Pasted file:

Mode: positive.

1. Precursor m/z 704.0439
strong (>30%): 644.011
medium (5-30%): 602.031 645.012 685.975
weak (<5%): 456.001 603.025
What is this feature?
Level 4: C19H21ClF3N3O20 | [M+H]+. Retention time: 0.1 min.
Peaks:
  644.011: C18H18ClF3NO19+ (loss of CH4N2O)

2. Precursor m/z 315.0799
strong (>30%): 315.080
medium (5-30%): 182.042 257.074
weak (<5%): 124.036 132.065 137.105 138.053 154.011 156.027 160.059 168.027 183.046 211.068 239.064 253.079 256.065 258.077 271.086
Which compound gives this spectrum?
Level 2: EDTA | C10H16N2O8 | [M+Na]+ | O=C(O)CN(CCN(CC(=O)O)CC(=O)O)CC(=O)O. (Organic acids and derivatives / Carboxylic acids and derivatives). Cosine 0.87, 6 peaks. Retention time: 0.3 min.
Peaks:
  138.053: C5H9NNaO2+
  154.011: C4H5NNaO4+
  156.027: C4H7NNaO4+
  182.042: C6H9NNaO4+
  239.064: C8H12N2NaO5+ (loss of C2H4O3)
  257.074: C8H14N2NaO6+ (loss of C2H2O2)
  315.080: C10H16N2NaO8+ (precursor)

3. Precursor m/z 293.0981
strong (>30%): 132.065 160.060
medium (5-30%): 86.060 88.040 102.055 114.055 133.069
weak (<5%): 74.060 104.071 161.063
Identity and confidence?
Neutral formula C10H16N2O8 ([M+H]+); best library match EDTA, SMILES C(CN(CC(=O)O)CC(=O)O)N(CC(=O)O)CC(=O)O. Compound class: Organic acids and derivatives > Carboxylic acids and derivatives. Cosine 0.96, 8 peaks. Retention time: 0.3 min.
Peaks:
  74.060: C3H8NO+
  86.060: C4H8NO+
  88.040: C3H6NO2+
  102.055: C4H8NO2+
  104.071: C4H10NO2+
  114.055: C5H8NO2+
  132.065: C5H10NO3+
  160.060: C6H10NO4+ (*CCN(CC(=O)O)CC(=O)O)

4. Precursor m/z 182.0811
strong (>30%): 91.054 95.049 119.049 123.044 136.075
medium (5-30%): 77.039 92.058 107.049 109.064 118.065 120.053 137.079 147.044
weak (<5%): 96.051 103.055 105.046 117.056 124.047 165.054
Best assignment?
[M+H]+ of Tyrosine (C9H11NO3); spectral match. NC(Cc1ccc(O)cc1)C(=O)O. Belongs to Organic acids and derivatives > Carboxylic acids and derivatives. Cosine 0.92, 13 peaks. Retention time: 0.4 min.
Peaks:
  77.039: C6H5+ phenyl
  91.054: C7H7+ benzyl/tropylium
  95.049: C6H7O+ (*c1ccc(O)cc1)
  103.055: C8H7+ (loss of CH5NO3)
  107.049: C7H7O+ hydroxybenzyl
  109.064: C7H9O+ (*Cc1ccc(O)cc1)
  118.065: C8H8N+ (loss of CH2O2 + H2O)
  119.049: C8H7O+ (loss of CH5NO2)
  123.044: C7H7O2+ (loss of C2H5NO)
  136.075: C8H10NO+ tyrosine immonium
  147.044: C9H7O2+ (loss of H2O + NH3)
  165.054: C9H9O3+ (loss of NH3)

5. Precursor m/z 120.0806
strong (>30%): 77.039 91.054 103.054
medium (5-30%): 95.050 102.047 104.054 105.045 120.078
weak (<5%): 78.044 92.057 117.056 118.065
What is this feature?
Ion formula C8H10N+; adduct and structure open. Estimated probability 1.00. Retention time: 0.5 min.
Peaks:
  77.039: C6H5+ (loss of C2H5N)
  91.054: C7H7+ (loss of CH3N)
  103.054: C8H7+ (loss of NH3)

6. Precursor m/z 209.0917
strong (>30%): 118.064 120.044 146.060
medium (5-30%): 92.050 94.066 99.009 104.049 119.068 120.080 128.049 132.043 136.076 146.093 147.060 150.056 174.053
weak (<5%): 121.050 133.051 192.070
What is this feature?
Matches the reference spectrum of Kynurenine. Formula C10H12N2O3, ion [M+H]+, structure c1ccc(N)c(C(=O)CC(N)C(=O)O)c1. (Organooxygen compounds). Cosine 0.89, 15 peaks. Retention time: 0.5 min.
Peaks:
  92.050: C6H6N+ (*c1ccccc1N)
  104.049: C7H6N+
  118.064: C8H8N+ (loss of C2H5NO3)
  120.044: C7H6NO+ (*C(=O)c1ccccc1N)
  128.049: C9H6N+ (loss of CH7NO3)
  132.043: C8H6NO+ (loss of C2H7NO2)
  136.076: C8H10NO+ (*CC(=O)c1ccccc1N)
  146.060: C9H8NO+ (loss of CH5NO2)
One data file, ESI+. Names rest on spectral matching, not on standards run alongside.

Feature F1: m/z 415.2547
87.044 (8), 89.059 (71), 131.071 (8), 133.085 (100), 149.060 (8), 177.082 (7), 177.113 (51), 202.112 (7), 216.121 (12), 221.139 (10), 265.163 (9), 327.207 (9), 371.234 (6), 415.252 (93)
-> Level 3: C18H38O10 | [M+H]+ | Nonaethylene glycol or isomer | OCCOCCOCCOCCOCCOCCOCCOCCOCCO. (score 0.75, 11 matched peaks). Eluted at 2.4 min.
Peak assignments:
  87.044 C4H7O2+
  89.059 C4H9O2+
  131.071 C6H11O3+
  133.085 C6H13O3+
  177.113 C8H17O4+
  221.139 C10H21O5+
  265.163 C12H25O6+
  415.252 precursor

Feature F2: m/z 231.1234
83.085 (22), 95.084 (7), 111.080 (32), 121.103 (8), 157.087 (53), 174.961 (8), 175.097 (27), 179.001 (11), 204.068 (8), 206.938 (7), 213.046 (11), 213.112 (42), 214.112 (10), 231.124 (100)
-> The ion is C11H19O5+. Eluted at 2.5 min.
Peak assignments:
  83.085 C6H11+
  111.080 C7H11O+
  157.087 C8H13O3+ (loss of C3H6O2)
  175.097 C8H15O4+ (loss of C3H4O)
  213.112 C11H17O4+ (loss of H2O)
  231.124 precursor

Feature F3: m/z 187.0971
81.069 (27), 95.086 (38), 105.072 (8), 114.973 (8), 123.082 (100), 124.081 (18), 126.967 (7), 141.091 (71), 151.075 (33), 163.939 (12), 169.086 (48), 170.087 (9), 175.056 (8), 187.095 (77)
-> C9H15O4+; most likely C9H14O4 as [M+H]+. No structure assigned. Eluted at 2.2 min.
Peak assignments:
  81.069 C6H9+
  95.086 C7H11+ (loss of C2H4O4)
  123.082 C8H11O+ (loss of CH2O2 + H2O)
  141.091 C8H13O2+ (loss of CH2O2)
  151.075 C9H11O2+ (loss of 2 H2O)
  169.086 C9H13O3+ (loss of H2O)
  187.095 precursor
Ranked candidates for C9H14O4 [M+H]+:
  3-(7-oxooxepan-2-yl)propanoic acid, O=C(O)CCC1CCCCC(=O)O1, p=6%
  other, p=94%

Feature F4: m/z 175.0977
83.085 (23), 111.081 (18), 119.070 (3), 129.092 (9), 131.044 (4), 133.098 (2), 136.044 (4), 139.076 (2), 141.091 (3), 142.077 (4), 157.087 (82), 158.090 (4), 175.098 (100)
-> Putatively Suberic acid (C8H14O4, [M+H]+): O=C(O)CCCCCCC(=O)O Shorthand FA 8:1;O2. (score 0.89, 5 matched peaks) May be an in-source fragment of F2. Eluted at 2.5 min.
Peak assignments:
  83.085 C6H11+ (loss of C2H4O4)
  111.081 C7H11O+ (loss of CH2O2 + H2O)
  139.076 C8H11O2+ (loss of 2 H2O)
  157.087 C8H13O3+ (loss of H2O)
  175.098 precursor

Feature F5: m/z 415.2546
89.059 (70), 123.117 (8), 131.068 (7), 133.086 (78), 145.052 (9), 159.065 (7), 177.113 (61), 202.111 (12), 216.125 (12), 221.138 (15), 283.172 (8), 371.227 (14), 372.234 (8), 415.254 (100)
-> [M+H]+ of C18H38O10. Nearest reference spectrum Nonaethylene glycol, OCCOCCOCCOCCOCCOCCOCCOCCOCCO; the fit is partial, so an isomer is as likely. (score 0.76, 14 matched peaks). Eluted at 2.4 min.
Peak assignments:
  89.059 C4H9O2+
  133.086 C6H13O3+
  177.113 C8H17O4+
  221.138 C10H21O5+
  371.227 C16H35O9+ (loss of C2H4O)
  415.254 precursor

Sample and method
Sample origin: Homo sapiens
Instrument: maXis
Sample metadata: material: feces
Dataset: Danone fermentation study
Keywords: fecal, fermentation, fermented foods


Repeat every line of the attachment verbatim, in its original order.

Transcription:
Mode: positive.

1. Precursor m/z 704.0439
strong (>30%): 644.011
medium (5-30%): 602.031 645.012 685.975
weak (<5%): 456.001 603.025
What is this feature?
Level 4: C19H21ClF3N3O20 | [M+H]+. Retention time: 0.1 min.
Peaks:
  644.011: C18H18ClF3NO19+ (loss of CH4N2O)

2. Precursor m/z 315.0799
strong (>30%): 315.080
medium (5-30%): 182.042 257.074
weak (<5%): 124.036 132.065 137.105 138.053 154.011 156.027 160.059 168.027 183.046 211.068 239.064 253.079 256.065 258.077 271.086
Which compound gives this spectrum?
Level 2: EDTA | C10H16N2O8 | [M+Na]+ | O=C(O)CN(CCN(CC(=O)O)CC(=O)O)CC(=O)O. (Organic acids and derivatives / Carboxylic acids and derivatives). Cosine 0.87, 6 peaks. Retention time: 0.3 min.
Peaks:
  138.053: C5H9NNaO2+
  154.011: C4H5NNaO4+
  156.027: C4H7NNaO4+
  182.042: C6H9NNaO4+
  239.064: C8H12N2NaO5+ (loss of C2H4O3)
  257.074: C8H14N2NaO6+ (loss of C2H2O2)
  315.080: C10H16N2NaO8+ (precursor)

3. Precursor m/z 293.0981
strong (>30%): 132.065 160.060
medium (5-30%): 86.060 88.040 102.055 114.055 133.069
weak (<5%): 74.060 104.071 161.063
Identity and confidence?
Neutral formula C10H16N2O8 ([M+H]+); best library match EDTA, SMILES C(CN(CC(=O)O)CC(=O)O)N(CC(=O)O)CC(=O)O. Compound class: Organic acids and derivatives > Carboxylic acids and derivatives. Cosine 0.96, 8 peaks. Retention time: 0.3 min.
Peaks:
  74.060: C3H8NO+
  86.060: C4H8NO+
  88.040: C3H6NO2+
  102.055: C4H8NO2+
  104.071: C4H10NO2+
  114.055: C5H8NO2+
  132.065: C5H10NO3+
  160.060: C6H10NO4+ (*CCN(CC(=O)O)CC(=O)O)

4. Precursor m/z 182.0811
strong (>30%): 91.054 95.049 119.049 123.044 136.075
medium (5-30%): 77.039 92.058 107.049 109.064 118.065 120.053 137.079 147.044
weak (<5%): 96.051 103.055 105.046 117.056 124.047 165.054
Best assignment?
[M+H]+ of Tyrosine (C9H11NO3); spectral match. NC(Cc1ccc(O)cc1)C(=O)O. Belongs to Organic acids and derivatives > Carboxylic acids and derivatives. Cosine 0.92, 13 peaks. Retention time: 0.4 min.
Peaks:
  77.039: C6H5+ phenyl
  91.054: C7H7+ benzyl/tropylium
  95.049: C6H7O+ (*c1ccc(O)cc1)
  103.055: C8H7+ (loss of CH5NO3)
  107.049: C7H7O+ hydroxybenzyl
  109.064: C7H9O+ (*Cc1ccc(O)cc1)
  118.065: C8H8N+ (loss of CH2O2 + H2O)
  119.049: C8H7O+ (loss of CH5NO2)
  123.044: C7H7O2+ (loss of C2H5NO)
  136.075: C8H10NO+ tyrosine immonium
  147.044: C9H7O2+ (loss of H2O + NH3)
  165.054: C9H9O3+ (loss of NH3)

5. Precursor m/z 120.0806
strong (>30%): 77.039 91.054 103.054
medium (5-30%): 95.050 102.047 104.054 105.045 120.078
weak (<5%): 78.044 92.057 117.056 118.065
What is this feature?
Ion formula C8H10N+; adduct and structure open. Estimated probability 1.00. Retention time: 0.5 min.
Peaks:
  77.039: C6H5+ (loss of C2H5N)
  91.054: C7H7+ (loss of CH3N)
  103.054: C8H7+ (loss of NH3)

6. Precursor m/z 209.0917
strong (>30%): 118.064 120.044 146.060
medium (5-30%): 92.050 94.066 99.009 104.049 119.068 120.080 128.049 132.043 136.076 146.093 147.060 150.056 174.053
weak (<5%): 121.050 133.051 192.070
What is this feature?
Matches the reference spectrum of Kynurenine. Formula C10H12N2O3, ion [M+H]+, structure c1ccc(N)c(C(=O)CC(N)C(=O)O)c1. (Organooxygen compounds). Cosine 0.89, 15 peaks. Retention time: 0.5 min.
Peaks:
  92.050: C6H6N+ (*c1ccccc1N)
  104.049: C7H6N+
  118.064: C8H8N+ (loss of C2H5NO3)
  120.044: C7H6NO+ (*C(=O)c1ccccc1N)
  128.049: C9H6N+ (loss of CH7NO3)
  132.043: C8H6NO+ (loss of C2H7NO2)
  136.076: C8H10NO+ (*CC(=O)c1ccccc1N)
  146.060: C9H8NO+ (loss of CH5NO2)
One data file, ESI+. Names rest on spectral matching, not on standards run alongside.

Feature F1: m/z 415.2547
87.044 (8), 89.059 (71), 131.071 (8), 133.085 (100), 149.060 (8), 177.082 (7), 177.113 (51), 202.112 (7), 216.121 (12), 221.139 (10), 265.163 (9), 327.207 (9), 371.234 (6), 415.252 (93)
-> Level 3: C18H38O10 | [M+H]+ | Nonaethylene glycol or isomer | OCCOCCOCCOCCOCCOCCOCCOCCOCCO. (score 0.75, 11 matched peaks). Eluted at 2.4 min.
Peak assignments:
  87.044 C4H7O2+
  89.059 C4H9O2+
  131.071 C6H11O3+
  133.085 C6H13O3+
  177.113 C8H17O4+
  221.139 C10H21O5+
  265.163 C12H25O6+
  415.252 precursor

Feature F2: m/z 231.1234
83.085 (22), 95.084 (7), 111.080 (32), 121.103 (8), 157.087 (53), 174.961 (8), 175.097 (27), 179.001 (11), 204.068 (8), 206.938 (7), 213.046 (11), 213.112 (42), 214.112 (10), 231.124 (100)
-> The ion is C11H19O5+. Eluted at 2.5 min.
Peak assignments:
  83.085 C6H11+
  111.080 C7H11O+
  157.087 C8H13O3+ (loss of C3H6O2)
  175.097 C8H15O4+ (loss of C3H4O)
  213.112 C11H17O4+ (loss of H2O)
  231.124 precursor

Feature F3: m/z 187.0971
81.069 (27), 95.086 (38), 105.072 (8), 114.973 (8), 123.082 (100), 124.081 (18), 126.967 (7), 141.091 (71), 151.075 (33), 163.939 (12), 169.086 (48), 170.087 (9), 175.056 (8), 187.095 (77)
-> C9H15O4+; most likely C9H14O4 as [M+H]+. No structure assigned. Eluted at 2.2 min.
Peak assignments:
  81.069 C6H9+
  95.086 C7H11+ (loss of C2H4O4)
  123.082 C8H11O+ (loss of CH2O2 + H2O)
  141.091 C8H13O2+ (loss of CH2O2)
  151.075 C9H11O2+ (loss of 2 H2O)
  169.086 C9H13O3+ (loss of H2O)
  187.095 precursor
Ranked candidates for C9H14O4 [M+H]+:
  3-(7-oxooxepan-2-yl)propanoic acid, O=C(O)CCC1CCCCC(=O)O1, p=6%
  other, p=94%

Feature F4: m/z 175.0977
83.085 (23), 111.081 (18), 119.070 (3), 129.092 (9), 131.044 (4), 133.098 (2), 136.044 (4), 139.076 (2), 141.091 (3), 142.077 (4), 157.087 (82), 158.090 (4), 175.098 (100)
-> Putatively Suberic acid (C8H14O4, [M+H]+): O=C(O)CCCCCCC(=O)O Shorthand FA 8:1;O2. (score 0.89, 5 matched peaks) May be an in-source fragment of F2. Eluted at 2.5 min.
Peak assignments:
  83.085 C6H11+ (loss of C2H4O4)
  111.081 C7H11O+ (loss of CH2O2 + H2O)
  139.076 C8H11O2+ (loss of 2 H2O)
  157.087 C8H13O3+ (loss of H2O)
  175.098 precursor

Feature F5: m/z 415.2546
89.059 (70), 123.117 (8), 131.068 (7), 133.086 (78), 145.052 (9), 159.065 (7), 177.113 (61), 202.111 (12), 216.125 (12), 221.138 (15), 283.172 (8), 371.227 (14), 372.234 (8), 415.254 (100)
-> [M+H]+ of C18H38O10. Nearest reference spectrum Nonaethylene glycol, OCCOCCOCCOCCOCCOCCOCCOCCOCCO; the fit is partial, so an isomer is as likely. (score 0.76, 14 matched peaks). Eluted at 2.4 min.
Peak assignments:
  89.059 C4H9O2+
  133.086 C6H13O3+
  177.113 C8H17O4+
  221.138 C10H21O5+
  371.227 C16H35O9+ (loss of C2H4O)
  415.254 precursor

Sample and method
Sample origin: Homo sapiens
Instrument: maXis
Sample metadata: material: feces
Dataset: Danone fermentation study
Keywords: fecal, fermentation, fermented foods